Best wishes.
Taylor
The wisdom of Jack Bogle in the Dedication of his book, The First 50 Years: "Dedicated to all of the human beings who have meant so much to me during the first 50 years of my career--and especially those "Bogleheads" of the Internet, that dedicated and loyal cadre of Vanguard Diehards who give me strength to carry on my mission."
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Re: My special day

Post by abuss368 »

Taylor Larimore wrote: Tue Jul 21, 2020 10:16 am
Triple digit golfer wrote: Mon Jul 20, 2020 8:09 pm People are out there knocking down statues, so I say we get some Bogleheads and go erect a Taylor statue and inscribe it "King of the Bogleheads."

Taylor, you have probably saved people millions of dollars, perhaps even more, by simply spreading your wisdom. In addition to excellent books, you've done it over tens of thousands of posts with the utmost charisma, respect, and kindness. You are one of a kind.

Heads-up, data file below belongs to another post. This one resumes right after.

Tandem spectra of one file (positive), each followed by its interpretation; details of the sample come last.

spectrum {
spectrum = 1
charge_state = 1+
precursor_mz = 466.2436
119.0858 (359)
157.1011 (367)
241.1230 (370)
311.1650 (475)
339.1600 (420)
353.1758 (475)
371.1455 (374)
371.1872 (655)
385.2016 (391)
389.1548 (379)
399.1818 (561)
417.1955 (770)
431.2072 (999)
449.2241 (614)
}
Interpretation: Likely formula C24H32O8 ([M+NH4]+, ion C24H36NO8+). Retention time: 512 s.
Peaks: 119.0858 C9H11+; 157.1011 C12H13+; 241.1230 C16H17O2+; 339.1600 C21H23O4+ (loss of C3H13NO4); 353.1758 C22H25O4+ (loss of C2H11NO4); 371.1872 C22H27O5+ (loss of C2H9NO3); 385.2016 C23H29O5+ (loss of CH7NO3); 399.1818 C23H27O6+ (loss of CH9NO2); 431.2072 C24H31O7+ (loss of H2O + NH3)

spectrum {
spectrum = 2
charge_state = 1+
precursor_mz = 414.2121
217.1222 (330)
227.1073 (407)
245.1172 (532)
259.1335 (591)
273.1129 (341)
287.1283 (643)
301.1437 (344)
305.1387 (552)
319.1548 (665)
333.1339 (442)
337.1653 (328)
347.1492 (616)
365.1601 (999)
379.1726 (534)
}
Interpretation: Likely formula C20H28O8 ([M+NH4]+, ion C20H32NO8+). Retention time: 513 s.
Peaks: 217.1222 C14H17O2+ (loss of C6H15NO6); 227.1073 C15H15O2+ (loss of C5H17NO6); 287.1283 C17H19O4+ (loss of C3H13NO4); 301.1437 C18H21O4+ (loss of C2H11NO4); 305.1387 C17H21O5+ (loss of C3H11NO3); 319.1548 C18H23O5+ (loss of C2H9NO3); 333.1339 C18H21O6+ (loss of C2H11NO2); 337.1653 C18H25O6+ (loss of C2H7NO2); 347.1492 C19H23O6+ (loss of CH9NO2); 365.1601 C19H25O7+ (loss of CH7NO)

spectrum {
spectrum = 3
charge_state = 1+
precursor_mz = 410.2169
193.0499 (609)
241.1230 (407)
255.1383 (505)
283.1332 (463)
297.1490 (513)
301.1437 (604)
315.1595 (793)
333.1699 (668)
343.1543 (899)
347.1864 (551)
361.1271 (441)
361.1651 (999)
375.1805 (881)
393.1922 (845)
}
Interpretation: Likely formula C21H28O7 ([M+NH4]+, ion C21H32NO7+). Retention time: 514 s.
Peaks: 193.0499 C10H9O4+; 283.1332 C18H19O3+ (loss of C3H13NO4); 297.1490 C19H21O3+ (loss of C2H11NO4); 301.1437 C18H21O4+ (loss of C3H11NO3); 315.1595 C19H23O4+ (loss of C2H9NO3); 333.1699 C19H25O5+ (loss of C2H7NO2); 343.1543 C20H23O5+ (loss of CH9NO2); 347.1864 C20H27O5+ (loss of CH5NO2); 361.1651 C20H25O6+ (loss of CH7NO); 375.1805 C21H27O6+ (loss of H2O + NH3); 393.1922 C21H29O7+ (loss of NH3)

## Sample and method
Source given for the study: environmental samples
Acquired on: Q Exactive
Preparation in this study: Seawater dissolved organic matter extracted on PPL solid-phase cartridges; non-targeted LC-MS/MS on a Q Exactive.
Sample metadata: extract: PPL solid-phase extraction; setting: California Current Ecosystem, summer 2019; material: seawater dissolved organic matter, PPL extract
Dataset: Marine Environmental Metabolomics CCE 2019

Triple digit golfer:

Imagine what it is like to open your computer in the morning and the first thing you read is your message, above !!!!

Thank you, triple digit golfer, for making today a very special day in my life.

Best wishes.
Taylor
The wisdom of Jack Bogle in the Dedication of his book, The First 50 Years: "Dedicated to all of the human beings who have meant so much to me during the first 50 years of my career--and especially those "Bogleheads" of the Internet, that dedicated and loyal cadre of Vanguard Diehards who give me strength to carry on my mission."
A wonderful post to a thread dedicated to Jack Bogle and his Two Fund Portfolio!